Australian War Memorial artwork speaks to country and culture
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Australian War Memorial artwork speaks to country and culture

A vast painting depicting the importance of "defence of country" has been hung directly opposite the Australian War Memorial's most treasured item - the bullet-ridden Gallipoli landing boat.

The juxtaposition is a deliberate one by the memorial's director Dr Brendan Nelson, who commissioned the painting through the Anangu Pitjantjatjara Yankunytjatjara Art Centre Collective in late 2016.

Dancers from the Anangu Pitjantjatjara Yankunytjatjara lands in South Australia perform at the unveiling.

Dancers from the Anangu Pitjantjatjara Yankunytjatjara lands in South Australia perform at the unveiling. Credit:Sitthixay Ditthavong

"There are four million objects in the collection of this institution, the most precious is that Gallipoli landing boat," Dr Nelson said.

"And now right opposite hangs this painting … it's not in some remote corner of the memorial … it's here in the orientation gallery so that when Australians come here we instantly reveal our character as a people.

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Senator Pat Dodson and Australian War Memorial director Dr Brendan Nelson.

Senator Pat Dodson and Australian War Memorial director Dr Brendan Nelson.Credit:Sitthixay Ditthavong

"When they step into this space they will see this iconic repository of emotion and pride, the Gallipoli landing boat, and then right opposite a painting which talks to the importance of defence of land and country to the first Australians, to all Australians."

Kulatangku angakanyini manta munu Tjukurpa [Country and Culture will be protected by spears] was created by 19 artists over a four-day period, on site in the APY lands of South Australia.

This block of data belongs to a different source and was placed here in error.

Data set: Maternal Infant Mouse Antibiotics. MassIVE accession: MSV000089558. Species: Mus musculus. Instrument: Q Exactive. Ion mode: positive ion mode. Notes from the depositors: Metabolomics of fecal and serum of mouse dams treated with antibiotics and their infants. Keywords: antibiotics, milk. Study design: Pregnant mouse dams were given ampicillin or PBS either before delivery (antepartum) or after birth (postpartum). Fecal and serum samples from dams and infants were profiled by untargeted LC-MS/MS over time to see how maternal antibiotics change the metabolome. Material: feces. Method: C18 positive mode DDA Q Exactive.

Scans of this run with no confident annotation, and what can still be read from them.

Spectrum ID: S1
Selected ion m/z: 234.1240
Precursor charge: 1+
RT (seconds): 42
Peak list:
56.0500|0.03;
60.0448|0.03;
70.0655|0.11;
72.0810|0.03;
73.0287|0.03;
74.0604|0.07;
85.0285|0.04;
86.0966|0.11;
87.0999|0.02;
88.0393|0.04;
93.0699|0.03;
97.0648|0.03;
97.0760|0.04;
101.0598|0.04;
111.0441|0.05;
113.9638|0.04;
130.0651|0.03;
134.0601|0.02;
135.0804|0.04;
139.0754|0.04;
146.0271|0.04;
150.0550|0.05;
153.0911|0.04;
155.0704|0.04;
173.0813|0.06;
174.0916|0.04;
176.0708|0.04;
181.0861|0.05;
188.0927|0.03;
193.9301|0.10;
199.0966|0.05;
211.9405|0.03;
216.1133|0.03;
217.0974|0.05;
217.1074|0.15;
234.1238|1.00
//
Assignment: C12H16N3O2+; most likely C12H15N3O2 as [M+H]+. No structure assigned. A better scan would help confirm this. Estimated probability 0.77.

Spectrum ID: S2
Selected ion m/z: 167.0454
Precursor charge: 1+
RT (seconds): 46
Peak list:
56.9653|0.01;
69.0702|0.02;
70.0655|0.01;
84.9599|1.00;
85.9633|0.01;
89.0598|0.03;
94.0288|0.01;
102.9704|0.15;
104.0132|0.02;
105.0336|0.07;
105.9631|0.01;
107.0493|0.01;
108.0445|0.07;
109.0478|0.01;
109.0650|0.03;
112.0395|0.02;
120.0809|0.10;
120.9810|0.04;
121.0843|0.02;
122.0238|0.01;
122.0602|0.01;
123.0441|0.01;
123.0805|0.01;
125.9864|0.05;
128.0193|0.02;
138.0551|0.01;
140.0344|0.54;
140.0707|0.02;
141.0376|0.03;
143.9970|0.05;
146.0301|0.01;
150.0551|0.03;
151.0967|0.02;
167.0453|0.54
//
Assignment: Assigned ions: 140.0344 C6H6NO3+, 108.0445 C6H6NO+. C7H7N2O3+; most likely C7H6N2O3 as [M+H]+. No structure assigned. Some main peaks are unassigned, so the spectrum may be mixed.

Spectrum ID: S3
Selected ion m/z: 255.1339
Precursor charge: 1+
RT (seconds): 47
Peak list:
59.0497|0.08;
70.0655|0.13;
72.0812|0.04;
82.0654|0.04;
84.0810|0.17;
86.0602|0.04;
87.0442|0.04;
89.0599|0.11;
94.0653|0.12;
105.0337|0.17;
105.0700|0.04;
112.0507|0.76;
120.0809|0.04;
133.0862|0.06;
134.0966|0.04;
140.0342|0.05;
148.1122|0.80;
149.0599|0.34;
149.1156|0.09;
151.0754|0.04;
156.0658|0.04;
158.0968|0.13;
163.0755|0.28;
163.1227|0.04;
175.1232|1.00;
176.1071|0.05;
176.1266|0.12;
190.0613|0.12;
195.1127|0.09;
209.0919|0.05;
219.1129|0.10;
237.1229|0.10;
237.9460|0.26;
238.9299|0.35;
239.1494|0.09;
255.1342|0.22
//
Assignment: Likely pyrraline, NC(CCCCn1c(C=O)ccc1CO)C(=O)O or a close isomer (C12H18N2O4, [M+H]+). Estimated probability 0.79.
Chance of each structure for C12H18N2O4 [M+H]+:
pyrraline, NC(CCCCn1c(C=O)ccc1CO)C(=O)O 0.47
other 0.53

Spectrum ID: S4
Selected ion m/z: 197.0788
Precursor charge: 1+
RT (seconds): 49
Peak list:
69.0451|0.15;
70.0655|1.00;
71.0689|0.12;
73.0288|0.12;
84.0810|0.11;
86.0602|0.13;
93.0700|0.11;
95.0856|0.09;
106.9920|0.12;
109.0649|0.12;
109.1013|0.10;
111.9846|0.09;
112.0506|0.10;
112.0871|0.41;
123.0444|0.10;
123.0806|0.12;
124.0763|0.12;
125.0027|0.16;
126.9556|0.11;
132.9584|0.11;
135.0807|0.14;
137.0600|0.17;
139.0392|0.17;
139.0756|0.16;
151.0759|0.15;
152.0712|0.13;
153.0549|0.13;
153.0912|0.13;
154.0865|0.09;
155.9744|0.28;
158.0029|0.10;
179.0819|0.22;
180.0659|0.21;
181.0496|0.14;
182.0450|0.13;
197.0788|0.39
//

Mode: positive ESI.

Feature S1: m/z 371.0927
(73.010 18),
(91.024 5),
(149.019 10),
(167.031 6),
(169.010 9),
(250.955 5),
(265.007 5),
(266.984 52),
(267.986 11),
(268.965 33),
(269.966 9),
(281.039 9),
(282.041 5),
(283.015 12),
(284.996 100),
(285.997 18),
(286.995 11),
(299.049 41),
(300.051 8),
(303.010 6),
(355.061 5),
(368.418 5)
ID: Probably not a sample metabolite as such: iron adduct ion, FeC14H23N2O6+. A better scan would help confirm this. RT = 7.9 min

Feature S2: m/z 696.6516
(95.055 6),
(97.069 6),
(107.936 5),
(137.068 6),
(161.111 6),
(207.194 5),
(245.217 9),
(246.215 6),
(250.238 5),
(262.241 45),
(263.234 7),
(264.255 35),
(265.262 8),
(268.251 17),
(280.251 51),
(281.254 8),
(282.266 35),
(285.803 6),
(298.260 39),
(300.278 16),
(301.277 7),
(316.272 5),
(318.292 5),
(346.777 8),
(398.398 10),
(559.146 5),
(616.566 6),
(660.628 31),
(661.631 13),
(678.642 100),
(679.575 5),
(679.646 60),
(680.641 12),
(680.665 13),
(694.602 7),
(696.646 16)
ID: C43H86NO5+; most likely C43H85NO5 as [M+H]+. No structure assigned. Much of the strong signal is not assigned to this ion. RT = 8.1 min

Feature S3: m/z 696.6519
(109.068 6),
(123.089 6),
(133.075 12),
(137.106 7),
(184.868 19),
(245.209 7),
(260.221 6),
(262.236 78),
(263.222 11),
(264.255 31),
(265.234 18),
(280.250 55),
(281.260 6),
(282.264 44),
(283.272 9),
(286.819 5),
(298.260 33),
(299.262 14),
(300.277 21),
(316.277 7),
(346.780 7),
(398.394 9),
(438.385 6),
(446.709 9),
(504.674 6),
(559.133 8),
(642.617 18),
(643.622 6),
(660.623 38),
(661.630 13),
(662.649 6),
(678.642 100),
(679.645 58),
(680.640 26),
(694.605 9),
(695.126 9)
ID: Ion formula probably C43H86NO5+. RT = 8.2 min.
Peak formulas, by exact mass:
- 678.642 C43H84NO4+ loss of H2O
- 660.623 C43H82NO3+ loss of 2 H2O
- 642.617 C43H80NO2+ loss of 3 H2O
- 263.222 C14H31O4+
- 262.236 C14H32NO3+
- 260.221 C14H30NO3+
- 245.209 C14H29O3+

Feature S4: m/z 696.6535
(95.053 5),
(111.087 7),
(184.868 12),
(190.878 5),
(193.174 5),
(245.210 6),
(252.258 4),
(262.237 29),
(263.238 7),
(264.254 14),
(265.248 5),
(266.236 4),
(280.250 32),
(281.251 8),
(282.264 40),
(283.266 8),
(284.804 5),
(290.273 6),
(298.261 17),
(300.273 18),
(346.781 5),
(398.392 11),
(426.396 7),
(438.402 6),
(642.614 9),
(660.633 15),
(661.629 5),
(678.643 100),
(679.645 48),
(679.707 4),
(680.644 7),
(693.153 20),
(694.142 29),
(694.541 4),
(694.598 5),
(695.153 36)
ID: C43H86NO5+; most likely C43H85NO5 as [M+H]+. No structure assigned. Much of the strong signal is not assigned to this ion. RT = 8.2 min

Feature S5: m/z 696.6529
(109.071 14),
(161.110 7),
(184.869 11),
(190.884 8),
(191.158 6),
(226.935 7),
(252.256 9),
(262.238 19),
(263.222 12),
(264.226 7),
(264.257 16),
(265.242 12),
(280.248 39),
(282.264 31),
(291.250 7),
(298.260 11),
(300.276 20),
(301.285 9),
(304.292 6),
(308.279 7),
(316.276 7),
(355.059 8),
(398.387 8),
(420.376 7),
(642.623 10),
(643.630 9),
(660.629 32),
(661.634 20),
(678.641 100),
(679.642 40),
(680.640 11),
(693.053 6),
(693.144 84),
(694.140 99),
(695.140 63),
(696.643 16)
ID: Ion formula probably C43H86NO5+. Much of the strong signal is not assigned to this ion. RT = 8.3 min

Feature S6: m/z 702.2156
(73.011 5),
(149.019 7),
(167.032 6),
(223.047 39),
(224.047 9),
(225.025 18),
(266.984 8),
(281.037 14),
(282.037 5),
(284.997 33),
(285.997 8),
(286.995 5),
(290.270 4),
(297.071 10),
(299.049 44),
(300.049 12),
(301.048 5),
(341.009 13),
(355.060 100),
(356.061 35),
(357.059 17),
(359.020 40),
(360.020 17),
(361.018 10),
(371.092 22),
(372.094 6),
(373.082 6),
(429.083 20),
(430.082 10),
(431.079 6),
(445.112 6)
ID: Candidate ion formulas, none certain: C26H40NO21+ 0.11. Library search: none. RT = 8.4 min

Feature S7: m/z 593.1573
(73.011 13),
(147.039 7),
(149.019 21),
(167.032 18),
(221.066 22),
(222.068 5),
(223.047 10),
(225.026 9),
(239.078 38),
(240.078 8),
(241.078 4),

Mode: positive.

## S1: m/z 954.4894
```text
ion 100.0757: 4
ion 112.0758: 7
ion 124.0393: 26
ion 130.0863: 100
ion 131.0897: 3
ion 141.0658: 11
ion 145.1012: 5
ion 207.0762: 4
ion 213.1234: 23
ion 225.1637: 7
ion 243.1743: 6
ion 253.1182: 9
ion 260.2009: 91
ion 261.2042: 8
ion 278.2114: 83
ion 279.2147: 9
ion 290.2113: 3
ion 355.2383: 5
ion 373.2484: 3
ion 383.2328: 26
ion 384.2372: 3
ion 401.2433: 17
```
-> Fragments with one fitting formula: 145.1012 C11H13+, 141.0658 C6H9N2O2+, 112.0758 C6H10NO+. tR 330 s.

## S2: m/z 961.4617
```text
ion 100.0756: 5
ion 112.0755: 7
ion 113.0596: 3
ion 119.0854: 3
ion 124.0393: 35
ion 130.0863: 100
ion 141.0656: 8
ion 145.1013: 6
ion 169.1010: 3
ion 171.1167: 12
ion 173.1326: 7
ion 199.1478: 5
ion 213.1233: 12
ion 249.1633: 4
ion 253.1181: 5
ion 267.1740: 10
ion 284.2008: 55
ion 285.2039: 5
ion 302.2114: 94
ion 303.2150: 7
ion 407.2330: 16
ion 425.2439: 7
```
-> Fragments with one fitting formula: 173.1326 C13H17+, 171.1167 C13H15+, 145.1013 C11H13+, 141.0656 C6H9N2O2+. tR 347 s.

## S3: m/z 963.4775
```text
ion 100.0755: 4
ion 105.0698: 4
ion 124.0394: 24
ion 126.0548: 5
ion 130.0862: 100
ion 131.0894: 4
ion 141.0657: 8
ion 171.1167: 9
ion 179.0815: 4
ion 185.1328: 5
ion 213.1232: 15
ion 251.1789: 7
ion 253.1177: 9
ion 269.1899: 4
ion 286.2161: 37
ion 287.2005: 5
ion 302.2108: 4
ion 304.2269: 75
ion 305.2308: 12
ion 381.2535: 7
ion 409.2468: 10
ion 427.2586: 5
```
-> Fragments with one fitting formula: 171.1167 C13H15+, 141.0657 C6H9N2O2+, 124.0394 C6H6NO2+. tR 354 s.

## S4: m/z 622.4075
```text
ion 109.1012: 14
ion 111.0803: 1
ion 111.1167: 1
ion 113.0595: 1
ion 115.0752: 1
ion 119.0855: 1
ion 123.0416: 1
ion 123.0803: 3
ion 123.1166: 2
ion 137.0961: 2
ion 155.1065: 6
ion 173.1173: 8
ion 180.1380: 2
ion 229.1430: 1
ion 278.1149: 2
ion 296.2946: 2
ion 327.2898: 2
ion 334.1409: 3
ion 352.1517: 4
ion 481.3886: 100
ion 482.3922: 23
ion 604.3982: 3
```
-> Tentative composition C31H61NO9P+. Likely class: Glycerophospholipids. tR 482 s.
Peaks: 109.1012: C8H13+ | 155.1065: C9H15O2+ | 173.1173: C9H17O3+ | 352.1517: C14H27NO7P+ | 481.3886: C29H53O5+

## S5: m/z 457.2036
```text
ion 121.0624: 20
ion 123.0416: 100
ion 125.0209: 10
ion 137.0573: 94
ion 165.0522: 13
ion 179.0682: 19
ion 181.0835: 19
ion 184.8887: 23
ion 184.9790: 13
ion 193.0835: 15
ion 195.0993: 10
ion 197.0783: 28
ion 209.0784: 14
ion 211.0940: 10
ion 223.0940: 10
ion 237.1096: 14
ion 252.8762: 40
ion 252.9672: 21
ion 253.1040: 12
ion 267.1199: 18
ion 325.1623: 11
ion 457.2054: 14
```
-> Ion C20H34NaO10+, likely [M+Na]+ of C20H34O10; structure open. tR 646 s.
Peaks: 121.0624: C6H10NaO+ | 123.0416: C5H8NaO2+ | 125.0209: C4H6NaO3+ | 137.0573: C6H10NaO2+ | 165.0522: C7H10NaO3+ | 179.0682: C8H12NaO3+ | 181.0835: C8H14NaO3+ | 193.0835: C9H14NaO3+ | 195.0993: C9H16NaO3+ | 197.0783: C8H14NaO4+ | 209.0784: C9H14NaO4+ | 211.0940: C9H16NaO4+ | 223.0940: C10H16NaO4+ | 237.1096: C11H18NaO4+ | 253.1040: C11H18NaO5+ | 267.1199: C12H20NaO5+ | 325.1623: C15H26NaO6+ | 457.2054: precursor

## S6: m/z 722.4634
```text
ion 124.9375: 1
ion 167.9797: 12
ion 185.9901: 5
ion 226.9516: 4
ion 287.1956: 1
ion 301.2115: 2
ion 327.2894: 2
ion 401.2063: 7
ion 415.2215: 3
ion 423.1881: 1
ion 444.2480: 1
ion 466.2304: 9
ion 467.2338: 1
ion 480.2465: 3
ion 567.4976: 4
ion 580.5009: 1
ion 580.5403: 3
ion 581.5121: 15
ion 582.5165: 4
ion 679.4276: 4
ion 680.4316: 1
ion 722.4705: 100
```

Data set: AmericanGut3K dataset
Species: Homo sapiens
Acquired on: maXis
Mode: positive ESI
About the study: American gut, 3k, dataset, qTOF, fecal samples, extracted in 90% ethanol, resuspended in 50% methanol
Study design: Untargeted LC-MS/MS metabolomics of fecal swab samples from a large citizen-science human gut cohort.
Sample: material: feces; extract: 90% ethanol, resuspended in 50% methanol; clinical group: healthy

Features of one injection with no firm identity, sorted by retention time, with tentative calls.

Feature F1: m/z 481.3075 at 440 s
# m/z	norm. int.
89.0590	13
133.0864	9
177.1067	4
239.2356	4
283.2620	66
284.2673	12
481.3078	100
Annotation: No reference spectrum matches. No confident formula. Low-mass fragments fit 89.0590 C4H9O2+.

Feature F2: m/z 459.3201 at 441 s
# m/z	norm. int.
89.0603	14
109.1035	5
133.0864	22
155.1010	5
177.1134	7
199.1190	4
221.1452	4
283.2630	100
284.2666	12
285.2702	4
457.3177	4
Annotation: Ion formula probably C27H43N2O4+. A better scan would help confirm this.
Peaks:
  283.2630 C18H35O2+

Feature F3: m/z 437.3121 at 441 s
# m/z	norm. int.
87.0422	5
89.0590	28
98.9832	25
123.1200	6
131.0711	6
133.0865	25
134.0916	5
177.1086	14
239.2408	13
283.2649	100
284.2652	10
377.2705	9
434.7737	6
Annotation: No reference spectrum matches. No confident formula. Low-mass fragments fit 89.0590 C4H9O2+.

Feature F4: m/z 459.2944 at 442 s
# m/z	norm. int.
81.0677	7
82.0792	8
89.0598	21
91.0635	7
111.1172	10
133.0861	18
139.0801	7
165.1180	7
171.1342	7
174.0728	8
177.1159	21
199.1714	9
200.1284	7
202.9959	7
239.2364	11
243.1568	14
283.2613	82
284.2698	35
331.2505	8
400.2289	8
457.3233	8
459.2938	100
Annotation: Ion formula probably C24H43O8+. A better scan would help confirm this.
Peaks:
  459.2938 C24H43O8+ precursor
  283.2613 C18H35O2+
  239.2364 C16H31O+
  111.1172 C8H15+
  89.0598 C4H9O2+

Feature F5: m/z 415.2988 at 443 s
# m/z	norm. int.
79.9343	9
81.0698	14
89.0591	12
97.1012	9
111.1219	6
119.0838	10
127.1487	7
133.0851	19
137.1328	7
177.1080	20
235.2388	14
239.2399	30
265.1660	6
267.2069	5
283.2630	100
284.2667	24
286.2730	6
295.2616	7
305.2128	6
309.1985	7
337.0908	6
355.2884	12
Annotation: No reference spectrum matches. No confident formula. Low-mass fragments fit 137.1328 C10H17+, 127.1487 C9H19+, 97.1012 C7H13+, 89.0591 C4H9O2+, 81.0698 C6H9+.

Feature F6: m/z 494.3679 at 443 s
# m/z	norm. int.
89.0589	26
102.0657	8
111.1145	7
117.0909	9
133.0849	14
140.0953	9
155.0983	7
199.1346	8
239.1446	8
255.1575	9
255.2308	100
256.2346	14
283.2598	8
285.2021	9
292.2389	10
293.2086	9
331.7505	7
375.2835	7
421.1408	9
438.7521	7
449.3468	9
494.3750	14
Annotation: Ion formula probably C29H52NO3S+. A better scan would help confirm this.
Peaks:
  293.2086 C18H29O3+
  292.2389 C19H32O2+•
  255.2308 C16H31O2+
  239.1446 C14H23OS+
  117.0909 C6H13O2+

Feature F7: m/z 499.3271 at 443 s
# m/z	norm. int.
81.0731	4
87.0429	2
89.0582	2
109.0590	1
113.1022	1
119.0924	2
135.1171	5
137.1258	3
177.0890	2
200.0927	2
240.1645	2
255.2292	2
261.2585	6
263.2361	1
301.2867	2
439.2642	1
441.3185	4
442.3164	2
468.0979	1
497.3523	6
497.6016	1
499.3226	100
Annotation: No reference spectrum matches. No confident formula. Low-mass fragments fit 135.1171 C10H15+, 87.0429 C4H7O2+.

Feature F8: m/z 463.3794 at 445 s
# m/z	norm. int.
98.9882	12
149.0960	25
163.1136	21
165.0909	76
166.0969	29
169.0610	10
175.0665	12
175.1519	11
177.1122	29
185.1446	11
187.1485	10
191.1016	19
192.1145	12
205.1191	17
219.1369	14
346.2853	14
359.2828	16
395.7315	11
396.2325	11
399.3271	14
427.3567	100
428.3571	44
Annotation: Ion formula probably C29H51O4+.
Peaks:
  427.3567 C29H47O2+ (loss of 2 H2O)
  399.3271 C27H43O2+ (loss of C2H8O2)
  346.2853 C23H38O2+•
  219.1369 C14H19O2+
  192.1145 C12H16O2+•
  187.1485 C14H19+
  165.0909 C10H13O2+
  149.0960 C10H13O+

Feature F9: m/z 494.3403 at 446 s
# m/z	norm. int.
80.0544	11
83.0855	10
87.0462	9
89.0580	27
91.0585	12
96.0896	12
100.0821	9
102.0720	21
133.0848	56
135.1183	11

The painting features symbols referring to the myriad and complex ways in which rock holes, trees, and the landscape are protectors of the Anangu way of life. In the orange-and-red-toned painting, the tjukurpa of the large central tree is a story of protection. The tree is a symbol of a wati (male) soldier, and the spirit of the ancestors stay in the trees, protecting Anangu. The kulata (spears) are for use by soldiers, not hunters. The u-shapes indicate a family gathering of hunting and inma (song and dance or ceremony). The text inscribed across the painting, "Wati Tjilpie Tjutaku Angakakanyilpai Manta Munu Tjukurpa", translates as "the many men and old men hold and protect country and culture".

Chairman of the APY executive board, Frank Young, who was at the memorial on Thursday with several of the artists and dancers from the APY lands, spoke of the inherent connection to country that inspired the work.

Kulatangku angakanyini manta munu Tjukurpa [Country and Culture will be protected by spears], detail.

Kulatangku angakanyini manta munu Tjukurpa [Country and Culture will be protected by spears], detail. Credit:Sitthixay Ditthavong

"There is a connection that Anangu have with country," Young said.

"It is one of the most important responsibilities: looking after country, protecting country, and keeping country safe. The ancestors handed down this responsibility, and it is as important today as it was hundreds of years ago. It is a particular man that will risk his life for country.

"Since the Boer War Aboriginal soldiers have fought alongside so many non-Indigenous soldiers, together with one goal: to protect this land. An ocean of blood has been lost for Australia."

Dr Nelson believes all Australians should be made aware of the concept of "defence of country" and the role Indigenous people have played in the protection of this nation "which has taken so much from them".

"In this painting and its prominent display, we are reminded that we are all equal – irrespective of politics, race or religion, we are Australians," he said.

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"We are reminded that this place in which we reveal our nation's soul, we honour those who in every sense have fought to defend land – Aboriginal land, our common land, our nation Australia."

The APY lands art commission is on permanent display.

Karen Hardy is a reporter at The Canberra Times.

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